* install an X server on your windows box (e.g. cygwin with X)
        * use putty to ssh from your windows box to your linux box, with X forwarding
        * start an instance of KTerm, running on the linux box but on the X server of your windows box
        * enjoy tabbed kterm windows, and use commandline ssh in each tab

  • by dpilot ( 134227 ) on Wednesday August 04, 2004 @09:21AM (#9878102) Homepage Journal
    I've heard lately about a lot more SSH chatter showing up than normal. There's been some speculation about an exploit turning up, soon. Perhaps this is it.

    Or maybe there's Yet More To Come.
  • Mirrors (Score:3, Informative)

    by MikeSweetser ( 163852 ) * on Wednesday August 04, 2004 @11:09AM (#9879127) Homepage
    It appears the main PuTTY site has been Slashdotted: here's a few more links: [] [] []

    And a nice mirrors list. []

  • Seriously though (Score:5, Informative)

    by GigsVT ( 208848 ) on Wednesday August 04, 2004 @11:51AM (#9879598) Journal
    Does anyone really do anything other than just blindly hit "yes" when presented with a new host identification string?

    Even with strict checking on, most of us are used to blowing records out of known hosts files when they don't match, due to system upgrades causing the old records to be invalid all the time.
    • I've pissed off many admins by e-mailing them everytime they change it without telling me.

      Unfortunately, I usually accept it anyway because I have stuff to do and can't verify with the admin immediately.

      • Yeah, my sysadmin was pissed when I called her on the phone veryifying that the ssh-key had changed.
        She wondered why I was even bothering her. Idiot.
        And the last time she did a re-do of the system, she actually sent everyone an email telling them to come to her to get their new passwords: idiot, how do i log in to see THAT email if I don't have my new password.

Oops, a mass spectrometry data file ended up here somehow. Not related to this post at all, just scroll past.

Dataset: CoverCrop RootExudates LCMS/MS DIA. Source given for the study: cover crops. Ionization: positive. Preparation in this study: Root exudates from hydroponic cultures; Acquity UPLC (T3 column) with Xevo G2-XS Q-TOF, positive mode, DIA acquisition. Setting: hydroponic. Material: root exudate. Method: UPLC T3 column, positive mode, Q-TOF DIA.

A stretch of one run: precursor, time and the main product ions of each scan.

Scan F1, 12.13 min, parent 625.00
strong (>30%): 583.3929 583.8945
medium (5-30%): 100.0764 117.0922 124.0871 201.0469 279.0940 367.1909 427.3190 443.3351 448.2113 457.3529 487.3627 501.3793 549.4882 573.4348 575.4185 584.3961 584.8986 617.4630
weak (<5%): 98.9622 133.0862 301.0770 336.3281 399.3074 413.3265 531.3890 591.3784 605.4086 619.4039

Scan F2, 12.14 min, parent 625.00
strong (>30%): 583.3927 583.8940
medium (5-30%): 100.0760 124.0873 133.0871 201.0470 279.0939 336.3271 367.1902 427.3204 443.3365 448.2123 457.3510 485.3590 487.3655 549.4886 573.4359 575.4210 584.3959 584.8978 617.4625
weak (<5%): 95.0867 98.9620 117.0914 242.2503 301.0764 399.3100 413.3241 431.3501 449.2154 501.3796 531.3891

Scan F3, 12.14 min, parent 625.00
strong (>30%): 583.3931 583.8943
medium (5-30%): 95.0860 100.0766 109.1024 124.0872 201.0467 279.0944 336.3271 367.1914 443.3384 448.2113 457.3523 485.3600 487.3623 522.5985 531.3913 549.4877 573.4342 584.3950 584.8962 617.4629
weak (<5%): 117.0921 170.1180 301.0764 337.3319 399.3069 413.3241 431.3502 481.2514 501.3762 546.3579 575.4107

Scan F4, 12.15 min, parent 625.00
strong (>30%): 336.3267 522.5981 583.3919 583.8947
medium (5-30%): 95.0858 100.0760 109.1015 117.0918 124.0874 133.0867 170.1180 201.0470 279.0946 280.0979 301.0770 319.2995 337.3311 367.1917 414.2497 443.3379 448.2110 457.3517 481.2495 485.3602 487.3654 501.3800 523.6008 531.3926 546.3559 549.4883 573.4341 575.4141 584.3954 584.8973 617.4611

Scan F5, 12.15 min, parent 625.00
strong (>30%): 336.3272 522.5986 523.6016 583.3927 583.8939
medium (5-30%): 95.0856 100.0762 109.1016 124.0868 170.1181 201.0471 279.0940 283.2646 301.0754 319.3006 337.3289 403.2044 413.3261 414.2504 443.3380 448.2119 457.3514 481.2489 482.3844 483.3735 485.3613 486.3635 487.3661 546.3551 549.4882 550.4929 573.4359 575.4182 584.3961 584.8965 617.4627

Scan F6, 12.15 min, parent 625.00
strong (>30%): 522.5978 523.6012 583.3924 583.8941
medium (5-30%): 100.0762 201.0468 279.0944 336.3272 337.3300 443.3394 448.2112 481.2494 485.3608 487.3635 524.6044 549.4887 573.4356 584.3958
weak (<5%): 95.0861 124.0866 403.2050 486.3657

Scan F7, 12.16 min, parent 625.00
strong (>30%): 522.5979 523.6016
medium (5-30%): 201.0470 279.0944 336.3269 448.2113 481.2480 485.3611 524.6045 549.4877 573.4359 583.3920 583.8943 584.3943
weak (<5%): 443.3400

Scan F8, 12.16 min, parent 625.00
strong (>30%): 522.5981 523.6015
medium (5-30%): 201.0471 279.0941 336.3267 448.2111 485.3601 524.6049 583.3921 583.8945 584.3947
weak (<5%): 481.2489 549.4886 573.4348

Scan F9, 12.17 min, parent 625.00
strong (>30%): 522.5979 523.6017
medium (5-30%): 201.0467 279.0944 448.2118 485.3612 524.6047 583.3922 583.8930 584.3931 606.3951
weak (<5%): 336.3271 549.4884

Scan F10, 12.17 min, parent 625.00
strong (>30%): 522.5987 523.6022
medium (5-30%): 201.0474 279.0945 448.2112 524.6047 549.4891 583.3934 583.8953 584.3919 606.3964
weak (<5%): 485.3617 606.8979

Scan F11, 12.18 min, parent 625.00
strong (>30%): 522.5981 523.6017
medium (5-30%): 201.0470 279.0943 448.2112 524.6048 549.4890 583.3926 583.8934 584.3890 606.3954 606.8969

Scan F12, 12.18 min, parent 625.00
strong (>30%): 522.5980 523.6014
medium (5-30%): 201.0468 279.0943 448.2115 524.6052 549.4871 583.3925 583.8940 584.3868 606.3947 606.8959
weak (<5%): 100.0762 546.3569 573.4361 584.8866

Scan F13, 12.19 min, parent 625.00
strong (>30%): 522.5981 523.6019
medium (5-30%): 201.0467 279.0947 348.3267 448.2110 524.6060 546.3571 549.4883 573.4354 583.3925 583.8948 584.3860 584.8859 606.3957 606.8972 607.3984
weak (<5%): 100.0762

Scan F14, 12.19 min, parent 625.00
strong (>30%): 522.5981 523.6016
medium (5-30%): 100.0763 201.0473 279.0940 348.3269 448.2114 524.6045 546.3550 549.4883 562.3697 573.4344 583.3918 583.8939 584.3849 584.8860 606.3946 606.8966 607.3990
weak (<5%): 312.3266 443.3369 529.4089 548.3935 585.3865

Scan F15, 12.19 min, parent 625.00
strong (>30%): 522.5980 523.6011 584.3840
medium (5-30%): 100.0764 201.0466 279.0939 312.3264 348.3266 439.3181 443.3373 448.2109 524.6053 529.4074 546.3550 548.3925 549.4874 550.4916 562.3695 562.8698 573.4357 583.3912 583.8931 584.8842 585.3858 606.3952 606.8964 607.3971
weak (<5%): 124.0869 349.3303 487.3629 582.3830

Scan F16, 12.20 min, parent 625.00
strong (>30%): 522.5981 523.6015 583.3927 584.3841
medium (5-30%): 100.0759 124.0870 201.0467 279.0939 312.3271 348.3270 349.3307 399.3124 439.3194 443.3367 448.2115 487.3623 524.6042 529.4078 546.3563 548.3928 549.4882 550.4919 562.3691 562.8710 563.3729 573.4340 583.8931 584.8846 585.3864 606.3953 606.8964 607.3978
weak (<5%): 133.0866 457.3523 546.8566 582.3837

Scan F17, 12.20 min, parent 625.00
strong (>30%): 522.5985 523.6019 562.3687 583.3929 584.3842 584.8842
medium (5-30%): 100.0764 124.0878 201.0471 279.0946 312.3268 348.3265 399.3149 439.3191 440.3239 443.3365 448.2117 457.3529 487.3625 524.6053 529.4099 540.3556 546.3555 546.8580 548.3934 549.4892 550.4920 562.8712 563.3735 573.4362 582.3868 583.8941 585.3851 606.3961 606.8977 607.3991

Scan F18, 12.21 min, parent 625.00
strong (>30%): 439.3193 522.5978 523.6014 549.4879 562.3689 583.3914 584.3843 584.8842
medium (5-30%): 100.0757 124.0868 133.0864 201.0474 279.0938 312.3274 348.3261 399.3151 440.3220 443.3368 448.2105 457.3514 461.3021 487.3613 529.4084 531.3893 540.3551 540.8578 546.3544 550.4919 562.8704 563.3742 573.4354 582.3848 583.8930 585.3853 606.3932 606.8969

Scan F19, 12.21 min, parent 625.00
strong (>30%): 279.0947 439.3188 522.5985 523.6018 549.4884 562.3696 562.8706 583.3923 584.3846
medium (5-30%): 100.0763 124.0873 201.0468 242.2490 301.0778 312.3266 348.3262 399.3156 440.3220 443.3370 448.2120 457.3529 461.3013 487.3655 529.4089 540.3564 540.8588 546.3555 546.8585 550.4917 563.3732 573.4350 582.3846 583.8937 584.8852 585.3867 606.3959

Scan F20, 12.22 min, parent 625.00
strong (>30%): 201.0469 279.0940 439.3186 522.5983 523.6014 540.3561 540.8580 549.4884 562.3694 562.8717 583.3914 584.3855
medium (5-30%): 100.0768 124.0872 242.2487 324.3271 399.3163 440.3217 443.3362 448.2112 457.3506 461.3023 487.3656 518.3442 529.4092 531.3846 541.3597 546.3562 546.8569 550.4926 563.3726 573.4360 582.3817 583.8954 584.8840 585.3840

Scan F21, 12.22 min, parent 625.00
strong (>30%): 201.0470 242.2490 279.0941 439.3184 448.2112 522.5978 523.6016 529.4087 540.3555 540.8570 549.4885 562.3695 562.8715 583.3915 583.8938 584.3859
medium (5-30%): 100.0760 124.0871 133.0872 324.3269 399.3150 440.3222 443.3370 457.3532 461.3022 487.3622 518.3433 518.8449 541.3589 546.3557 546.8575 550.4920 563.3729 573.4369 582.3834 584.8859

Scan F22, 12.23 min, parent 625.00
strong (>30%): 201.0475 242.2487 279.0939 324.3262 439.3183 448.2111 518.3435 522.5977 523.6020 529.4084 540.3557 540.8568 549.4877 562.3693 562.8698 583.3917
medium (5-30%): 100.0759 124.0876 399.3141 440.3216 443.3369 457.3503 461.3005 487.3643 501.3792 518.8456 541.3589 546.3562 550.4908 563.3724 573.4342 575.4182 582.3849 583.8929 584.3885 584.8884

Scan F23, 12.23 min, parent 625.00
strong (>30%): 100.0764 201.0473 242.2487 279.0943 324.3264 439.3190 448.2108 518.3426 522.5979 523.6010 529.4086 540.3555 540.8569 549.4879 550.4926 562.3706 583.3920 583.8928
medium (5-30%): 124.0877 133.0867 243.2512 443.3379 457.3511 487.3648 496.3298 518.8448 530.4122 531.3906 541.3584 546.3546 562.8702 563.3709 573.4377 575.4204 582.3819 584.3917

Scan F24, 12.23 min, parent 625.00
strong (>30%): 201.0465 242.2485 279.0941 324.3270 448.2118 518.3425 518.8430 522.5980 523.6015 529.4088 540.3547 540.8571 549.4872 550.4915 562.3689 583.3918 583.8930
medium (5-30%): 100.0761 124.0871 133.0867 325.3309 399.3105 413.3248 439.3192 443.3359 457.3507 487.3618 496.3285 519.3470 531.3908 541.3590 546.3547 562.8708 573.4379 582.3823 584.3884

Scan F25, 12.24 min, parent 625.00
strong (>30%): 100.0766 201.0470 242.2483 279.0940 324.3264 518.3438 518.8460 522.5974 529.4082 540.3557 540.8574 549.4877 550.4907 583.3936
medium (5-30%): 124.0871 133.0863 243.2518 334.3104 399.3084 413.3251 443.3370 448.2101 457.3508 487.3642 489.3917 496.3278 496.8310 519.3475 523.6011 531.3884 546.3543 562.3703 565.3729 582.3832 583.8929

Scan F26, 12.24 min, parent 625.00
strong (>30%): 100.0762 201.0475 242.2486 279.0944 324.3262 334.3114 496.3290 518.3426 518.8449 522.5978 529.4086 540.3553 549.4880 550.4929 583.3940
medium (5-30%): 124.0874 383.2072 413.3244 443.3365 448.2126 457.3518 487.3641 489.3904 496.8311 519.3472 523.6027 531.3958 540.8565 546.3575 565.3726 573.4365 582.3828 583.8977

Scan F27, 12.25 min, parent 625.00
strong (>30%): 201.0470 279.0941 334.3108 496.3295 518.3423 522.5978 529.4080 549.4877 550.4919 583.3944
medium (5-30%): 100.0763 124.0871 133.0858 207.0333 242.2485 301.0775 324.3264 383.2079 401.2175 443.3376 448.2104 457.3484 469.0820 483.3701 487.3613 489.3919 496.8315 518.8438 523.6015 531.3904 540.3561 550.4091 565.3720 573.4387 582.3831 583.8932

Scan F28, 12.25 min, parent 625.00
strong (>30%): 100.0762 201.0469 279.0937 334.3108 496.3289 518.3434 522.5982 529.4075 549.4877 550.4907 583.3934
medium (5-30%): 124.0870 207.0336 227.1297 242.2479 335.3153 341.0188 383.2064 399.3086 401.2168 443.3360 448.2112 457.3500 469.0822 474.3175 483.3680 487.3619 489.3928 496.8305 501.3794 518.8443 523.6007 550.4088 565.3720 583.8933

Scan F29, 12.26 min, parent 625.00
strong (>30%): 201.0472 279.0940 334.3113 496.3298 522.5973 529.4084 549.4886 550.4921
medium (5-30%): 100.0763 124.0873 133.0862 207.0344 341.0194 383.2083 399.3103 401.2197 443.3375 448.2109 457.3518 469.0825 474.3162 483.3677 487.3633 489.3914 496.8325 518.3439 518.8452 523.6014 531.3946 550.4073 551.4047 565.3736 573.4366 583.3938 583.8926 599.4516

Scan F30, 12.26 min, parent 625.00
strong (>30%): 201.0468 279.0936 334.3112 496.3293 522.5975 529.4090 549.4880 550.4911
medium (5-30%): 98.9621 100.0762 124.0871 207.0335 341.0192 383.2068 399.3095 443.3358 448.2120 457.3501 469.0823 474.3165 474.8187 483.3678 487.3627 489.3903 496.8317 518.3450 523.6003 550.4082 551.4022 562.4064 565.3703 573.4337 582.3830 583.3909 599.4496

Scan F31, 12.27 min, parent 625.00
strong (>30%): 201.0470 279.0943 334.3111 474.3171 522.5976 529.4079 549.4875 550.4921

I also caught her when she changed a back-up client and the read-time-stamp on my mail file got touched daily when it NEVER had been before. She's
    • What I usually do if I don't know for sure is feed the host a batch of incorrect passwords... If one of them lets me in, the host is certainly a fake. If my fake passwords fail, then I send the correct password and if it *doesn't* let me in, I know my password has been comprimised. Not perfect, but admins killing off their keys when they rebuild a machine is pretty lame too.
    • Does anyone really do anything other than just blindly hit "yes" when presented with a new host identification string?

      If I know the machine just got wiped out or replaced, I'll hit yes. Otherwise, I'll investigate via outside channels. I've uncovered more than one DNS problem by investigating those messages.
    • by menscher ( 597856 )
      Does anyone really do anything other than just blindly hit "yes" when presented with a new host identification string?

      First off, I'm a sysadmin, and I save my hostkeys when I upgrade.

      Secondly, my client machines have the server key, so user passwords are not required.

      Third, I usually check into the reason. If possible, I log in to a place I would have connected from before. There's only 2-3 machines I regularly log into from random places, and I have their bubble-babble digests memorized. And if I

    • Yes. No! wait! NO!
  • by Anonymous Coward
    Why is it that PuTTY is a production quality app and it's version number is still < 1? Shouldn't we be at a 1.x release by now?
    • Windows wasn't production ready for version 2003!

      Sorry... couldn't resist.
    • Sometimes, version numbers don't mean jack shit. Sometimes, if it's below 1, it doesn't mean anything. Sometimes, if it's 3, it doesn't mean anything. Sometimes, the version numbers are used in a controlled way, based on the roadmap so that given feature will bump version number upwards.

      I would prefer the build number as version number :-)

  • But whenever I use Windows, I prefer the command-line SSH program that comes with cygwin. Configuring options for SSH is just a chore when I seem to have learned all the switches by heart.
  • Why not front page? (Score:4, Interesting)

    by gmhowell ( 26755 ) <> on Wednesday August 04, 2004 @12:49PM (#9880248) Homepage Journal
    Why isn't this on the front page? Oh, right, let's bury news of problems with cool programs, but a minor issue (solved six months ago) in a Microsoft program gets front page mission.

    Keep up the good work Rob. Hey, where are the 503's today? It hardly seems like the dot without them.

    Yeah, yeah, -1, flamebait -1 troll. Who gives a crap? Not Rob or OSDTNVHPR
  • Silly question, but where are PuTTY's config files kept? I'd like to keep a copy of the config file on the same USB key as my putty executable, but I'm not sure where they are stored.


  • I was expecting BrICk 1.0 .... (It's a joke, laugh !)
  • I have no idea if this affects pscp too, but I've brought my pscp download resume [] patch up to date anyhow. Grabbed the source snapshot [] which I assume post-dates the 0.55 fixes.

The party adjourned to a hot tub, yes. Fully clothed, I might add. -- IBM employee, testifying in California State Supreme Court